Quebec Lagging Behind on Charbonneau Recommendations Says Follow-up Report

“The government’s response to the recommendations of the commission is, thus far, unsatisfactory,” concluded the first report of the public monitoring committee on the Charbonneau Commission.

One year after the commission ended, only 15 of its 60 recommendations have been implemented “in a satisfying manner.” Nine have been partially followed and 36 have yet to be responded to. “The government must do better,” urged committee member Martine Valois in a press release.

The committee looks harshly upon Quebec’s approach to two of Charbonneau’s leading recommendations.

The first is the creation of an independent authority to regulate the management of public contracts. The Autorité des marches publics (AMP), as defined by bill 108, “will have neither the independence nor the powers and functions necessary to act effectively,” states the report.

The committee still supports the creation of the AMP. However, it denounced the limited scope of its functions and its lack of coercive powers. It further asserted that the method for selecting the director endangers the AMP’s independence.

The committee also criticised bill 87, sold to the public as significant protection for whistle-blowers. The bill already caused controversy by not covering municipal nor private sector employees and encouraging internal denunciation instead of transparency.  This bill and other measures intended to regulate the professional workplace “clearly do not go far enough,” the committee estimated.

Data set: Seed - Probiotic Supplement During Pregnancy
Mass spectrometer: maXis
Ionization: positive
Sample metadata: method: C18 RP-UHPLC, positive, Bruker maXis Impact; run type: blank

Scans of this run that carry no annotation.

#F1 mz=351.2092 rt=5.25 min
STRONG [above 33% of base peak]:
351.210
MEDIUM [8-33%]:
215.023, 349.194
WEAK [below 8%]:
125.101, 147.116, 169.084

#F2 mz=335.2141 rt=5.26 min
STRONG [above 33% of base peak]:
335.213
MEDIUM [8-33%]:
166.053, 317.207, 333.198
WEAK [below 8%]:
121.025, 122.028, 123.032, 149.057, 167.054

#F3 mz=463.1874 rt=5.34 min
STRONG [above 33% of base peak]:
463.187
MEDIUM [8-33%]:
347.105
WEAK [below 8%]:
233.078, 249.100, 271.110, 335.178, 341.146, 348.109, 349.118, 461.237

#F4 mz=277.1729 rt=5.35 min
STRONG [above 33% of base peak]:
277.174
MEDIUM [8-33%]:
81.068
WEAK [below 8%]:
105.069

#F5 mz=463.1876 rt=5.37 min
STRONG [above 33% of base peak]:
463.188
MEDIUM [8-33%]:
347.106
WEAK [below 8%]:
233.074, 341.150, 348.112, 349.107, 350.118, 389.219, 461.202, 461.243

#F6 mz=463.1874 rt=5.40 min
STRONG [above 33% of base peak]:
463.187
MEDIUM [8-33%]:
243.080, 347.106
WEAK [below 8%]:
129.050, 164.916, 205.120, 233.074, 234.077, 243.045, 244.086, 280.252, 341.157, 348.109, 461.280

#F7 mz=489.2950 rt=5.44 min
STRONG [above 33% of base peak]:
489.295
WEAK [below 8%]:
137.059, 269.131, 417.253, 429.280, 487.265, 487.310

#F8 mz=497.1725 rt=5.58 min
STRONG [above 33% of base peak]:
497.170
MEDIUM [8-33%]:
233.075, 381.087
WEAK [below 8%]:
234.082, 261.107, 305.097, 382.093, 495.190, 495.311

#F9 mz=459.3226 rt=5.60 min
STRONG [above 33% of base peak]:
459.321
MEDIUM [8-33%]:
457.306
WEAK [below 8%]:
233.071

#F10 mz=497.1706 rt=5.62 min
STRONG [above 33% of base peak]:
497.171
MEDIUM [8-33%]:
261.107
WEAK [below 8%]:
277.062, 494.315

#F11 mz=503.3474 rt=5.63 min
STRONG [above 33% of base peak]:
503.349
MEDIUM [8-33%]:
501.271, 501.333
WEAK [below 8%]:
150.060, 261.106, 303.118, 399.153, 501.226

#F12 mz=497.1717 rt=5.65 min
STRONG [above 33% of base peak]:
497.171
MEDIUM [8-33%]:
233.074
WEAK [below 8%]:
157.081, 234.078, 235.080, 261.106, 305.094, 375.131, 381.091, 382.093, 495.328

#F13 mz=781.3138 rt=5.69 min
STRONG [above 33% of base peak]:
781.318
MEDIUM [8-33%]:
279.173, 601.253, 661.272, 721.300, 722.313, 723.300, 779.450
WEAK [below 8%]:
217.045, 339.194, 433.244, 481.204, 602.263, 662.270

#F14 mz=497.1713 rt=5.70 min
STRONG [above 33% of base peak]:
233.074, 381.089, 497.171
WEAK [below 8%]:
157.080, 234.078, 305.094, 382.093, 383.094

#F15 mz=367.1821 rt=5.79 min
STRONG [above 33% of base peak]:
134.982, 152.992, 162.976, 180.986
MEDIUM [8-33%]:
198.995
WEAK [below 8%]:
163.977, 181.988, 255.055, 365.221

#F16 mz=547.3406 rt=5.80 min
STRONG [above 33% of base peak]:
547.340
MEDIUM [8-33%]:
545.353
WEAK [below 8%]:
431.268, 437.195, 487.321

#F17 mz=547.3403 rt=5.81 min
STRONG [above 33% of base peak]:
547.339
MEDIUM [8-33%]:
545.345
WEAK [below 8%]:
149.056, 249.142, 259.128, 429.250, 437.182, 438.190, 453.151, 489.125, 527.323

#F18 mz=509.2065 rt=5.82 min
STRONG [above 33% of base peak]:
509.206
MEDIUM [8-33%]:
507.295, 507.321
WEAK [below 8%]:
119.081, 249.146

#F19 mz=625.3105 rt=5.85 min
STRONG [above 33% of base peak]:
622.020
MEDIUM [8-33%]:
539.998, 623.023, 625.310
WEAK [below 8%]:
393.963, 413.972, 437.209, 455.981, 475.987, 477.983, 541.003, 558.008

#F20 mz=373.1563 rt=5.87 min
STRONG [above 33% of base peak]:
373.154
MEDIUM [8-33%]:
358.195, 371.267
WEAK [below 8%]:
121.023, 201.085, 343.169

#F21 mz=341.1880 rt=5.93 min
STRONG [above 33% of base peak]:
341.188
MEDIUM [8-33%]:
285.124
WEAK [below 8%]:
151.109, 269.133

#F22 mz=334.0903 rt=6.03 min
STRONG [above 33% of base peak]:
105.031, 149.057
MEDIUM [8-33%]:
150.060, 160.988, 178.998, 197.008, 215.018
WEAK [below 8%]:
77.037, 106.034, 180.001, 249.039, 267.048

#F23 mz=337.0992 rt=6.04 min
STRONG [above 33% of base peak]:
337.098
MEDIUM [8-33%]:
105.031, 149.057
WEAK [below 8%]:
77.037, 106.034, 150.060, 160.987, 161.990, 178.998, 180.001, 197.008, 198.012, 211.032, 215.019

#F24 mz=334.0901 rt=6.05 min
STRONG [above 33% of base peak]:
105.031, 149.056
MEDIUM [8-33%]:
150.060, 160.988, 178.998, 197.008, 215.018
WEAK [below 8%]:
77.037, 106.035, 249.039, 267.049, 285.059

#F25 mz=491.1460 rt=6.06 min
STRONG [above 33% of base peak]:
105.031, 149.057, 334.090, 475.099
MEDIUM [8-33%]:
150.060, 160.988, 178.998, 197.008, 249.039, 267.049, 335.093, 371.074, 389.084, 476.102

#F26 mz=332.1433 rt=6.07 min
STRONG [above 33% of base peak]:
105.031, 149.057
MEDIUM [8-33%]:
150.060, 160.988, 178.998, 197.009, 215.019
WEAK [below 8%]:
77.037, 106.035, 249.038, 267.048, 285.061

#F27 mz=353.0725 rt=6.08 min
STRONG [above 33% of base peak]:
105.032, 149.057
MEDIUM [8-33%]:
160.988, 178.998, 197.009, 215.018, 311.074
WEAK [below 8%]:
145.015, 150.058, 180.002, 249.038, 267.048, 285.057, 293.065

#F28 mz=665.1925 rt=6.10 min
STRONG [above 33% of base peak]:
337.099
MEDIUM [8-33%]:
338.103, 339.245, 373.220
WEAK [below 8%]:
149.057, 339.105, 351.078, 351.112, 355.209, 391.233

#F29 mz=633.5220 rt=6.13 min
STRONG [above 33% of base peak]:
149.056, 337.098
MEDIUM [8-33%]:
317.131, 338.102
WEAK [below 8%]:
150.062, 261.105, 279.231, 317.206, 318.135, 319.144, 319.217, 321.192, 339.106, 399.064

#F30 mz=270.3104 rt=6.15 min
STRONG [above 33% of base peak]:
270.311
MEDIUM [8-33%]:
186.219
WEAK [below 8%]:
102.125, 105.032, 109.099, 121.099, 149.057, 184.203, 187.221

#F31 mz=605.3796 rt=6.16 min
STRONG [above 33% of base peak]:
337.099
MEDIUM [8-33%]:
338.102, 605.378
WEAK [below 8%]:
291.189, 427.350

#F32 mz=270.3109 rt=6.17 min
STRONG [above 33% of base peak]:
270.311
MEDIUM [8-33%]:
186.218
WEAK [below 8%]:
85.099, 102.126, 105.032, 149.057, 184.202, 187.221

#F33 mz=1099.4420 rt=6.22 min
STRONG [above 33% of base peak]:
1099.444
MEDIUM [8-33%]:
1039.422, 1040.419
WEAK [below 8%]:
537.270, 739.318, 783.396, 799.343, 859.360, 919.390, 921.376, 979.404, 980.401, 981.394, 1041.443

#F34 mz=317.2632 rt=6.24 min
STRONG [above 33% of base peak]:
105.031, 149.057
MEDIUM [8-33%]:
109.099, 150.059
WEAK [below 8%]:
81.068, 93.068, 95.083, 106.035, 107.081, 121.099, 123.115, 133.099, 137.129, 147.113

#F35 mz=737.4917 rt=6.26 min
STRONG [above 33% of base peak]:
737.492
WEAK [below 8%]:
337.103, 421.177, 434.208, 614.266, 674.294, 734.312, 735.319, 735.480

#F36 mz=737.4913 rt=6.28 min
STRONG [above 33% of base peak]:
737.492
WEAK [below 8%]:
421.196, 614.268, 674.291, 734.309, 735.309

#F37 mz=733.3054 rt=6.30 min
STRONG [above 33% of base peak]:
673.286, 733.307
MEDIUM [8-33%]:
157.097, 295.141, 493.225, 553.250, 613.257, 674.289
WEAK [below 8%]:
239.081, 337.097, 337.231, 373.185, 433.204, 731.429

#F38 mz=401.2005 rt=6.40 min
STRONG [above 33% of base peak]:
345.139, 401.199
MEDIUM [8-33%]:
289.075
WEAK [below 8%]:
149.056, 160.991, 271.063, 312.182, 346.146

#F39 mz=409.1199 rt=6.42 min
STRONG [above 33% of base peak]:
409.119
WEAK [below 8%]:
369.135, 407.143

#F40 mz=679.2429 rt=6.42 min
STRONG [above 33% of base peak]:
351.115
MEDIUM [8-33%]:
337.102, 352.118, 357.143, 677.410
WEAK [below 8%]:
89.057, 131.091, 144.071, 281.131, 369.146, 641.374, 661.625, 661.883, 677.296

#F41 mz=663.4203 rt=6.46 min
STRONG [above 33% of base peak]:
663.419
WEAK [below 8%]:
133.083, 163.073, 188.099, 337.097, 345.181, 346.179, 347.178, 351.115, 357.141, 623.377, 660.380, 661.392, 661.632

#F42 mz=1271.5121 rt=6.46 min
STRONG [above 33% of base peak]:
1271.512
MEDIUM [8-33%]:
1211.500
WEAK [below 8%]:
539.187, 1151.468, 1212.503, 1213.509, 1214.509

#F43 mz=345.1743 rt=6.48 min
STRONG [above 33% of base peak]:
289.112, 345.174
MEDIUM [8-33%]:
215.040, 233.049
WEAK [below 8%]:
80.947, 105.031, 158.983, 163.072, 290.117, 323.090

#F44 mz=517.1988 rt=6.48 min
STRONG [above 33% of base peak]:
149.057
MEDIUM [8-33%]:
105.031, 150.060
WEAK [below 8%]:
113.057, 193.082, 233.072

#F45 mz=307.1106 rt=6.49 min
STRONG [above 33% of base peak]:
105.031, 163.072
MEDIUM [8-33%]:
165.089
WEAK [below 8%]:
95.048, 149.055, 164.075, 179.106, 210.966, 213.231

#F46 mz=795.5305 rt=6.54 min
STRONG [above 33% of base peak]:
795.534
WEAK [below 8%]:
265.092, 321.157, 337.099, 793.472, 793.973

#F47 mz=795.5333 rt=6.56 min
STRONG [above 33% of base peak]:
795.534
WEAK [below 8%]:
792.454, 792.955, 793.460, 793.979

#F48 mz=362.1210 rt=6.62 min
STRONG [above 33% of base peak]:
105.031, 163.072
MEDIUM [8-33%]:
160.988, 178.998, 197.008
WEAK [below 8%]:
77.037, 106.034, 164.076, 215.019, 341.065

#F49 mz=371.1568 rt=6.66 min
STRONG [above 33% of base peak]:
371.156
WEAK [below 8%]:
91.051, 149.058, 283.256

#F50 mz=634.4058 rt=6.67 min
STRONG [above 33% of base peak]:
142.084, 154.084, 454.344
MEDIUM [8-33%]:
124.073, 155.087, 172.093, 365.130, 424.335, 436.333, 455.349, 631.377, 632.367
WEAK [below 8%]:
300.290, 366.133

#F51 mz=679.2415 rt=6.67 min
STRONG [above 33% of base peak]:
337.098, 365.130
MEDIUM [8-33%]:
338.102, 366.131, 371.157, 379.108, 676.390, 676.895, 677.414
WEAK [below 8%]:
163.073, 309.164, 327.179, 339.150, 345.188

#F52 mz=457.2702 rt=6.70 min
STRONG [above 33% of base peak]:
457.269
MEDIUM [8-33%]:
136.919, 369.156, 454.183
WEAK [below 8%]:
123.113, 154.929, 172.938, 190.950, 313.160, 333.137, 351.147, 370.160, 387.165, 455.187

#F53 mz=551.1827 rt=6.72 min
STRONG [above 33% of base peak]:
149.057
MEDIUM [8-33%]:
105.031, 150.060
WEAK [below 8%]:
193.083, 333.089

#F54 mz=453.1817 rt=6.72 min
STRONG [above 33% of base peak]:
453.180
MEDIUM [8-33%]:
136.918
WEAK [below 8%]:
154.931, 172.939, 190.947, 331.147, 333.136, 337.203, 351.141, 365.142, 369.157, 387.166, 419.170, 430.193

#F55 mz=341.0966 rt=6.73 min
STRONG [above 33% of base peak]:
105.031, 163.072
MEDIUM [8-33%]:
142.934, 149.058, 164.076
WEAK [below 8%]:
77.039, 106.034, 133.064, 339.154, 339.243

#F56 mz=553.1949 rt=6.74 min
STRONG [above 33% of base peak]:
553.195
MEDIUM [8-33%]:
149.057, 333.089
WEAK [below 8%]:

The government’s best effort was in the area of cleaning up political financing. They fulfilled 8 out the 12 recommendations in that regard.

This is mainly a result of bills 83 and 101, adopted in June. Thanks to those, party chiefs and MNAs are increasingly forced to take responsibility for their team’s financing practices. Also, loans to politicians must now be under $5000 at the municipal level and under $25 000 at the provincial level.

The public monitoring committee for the Charbonneau Commission is a popular initiative. It has seven official members from various backgrounds, including Westmount Mayor Peter Trent and ex Liberal MNA Gilles Ouimet. Three professors, one ex-researcher of the Charbonneau Commission and the president of Transparency International Canada also sit with them. It will produce a second follow-up report on November 23rd 2017.

When ex-Minister Natalie Normandeau was arrested last March, the Couillard administration had declared its strong commitment to implementing Charbonneau’s recommendations. Members of the cabinet have not yet reacted to the follow-up report.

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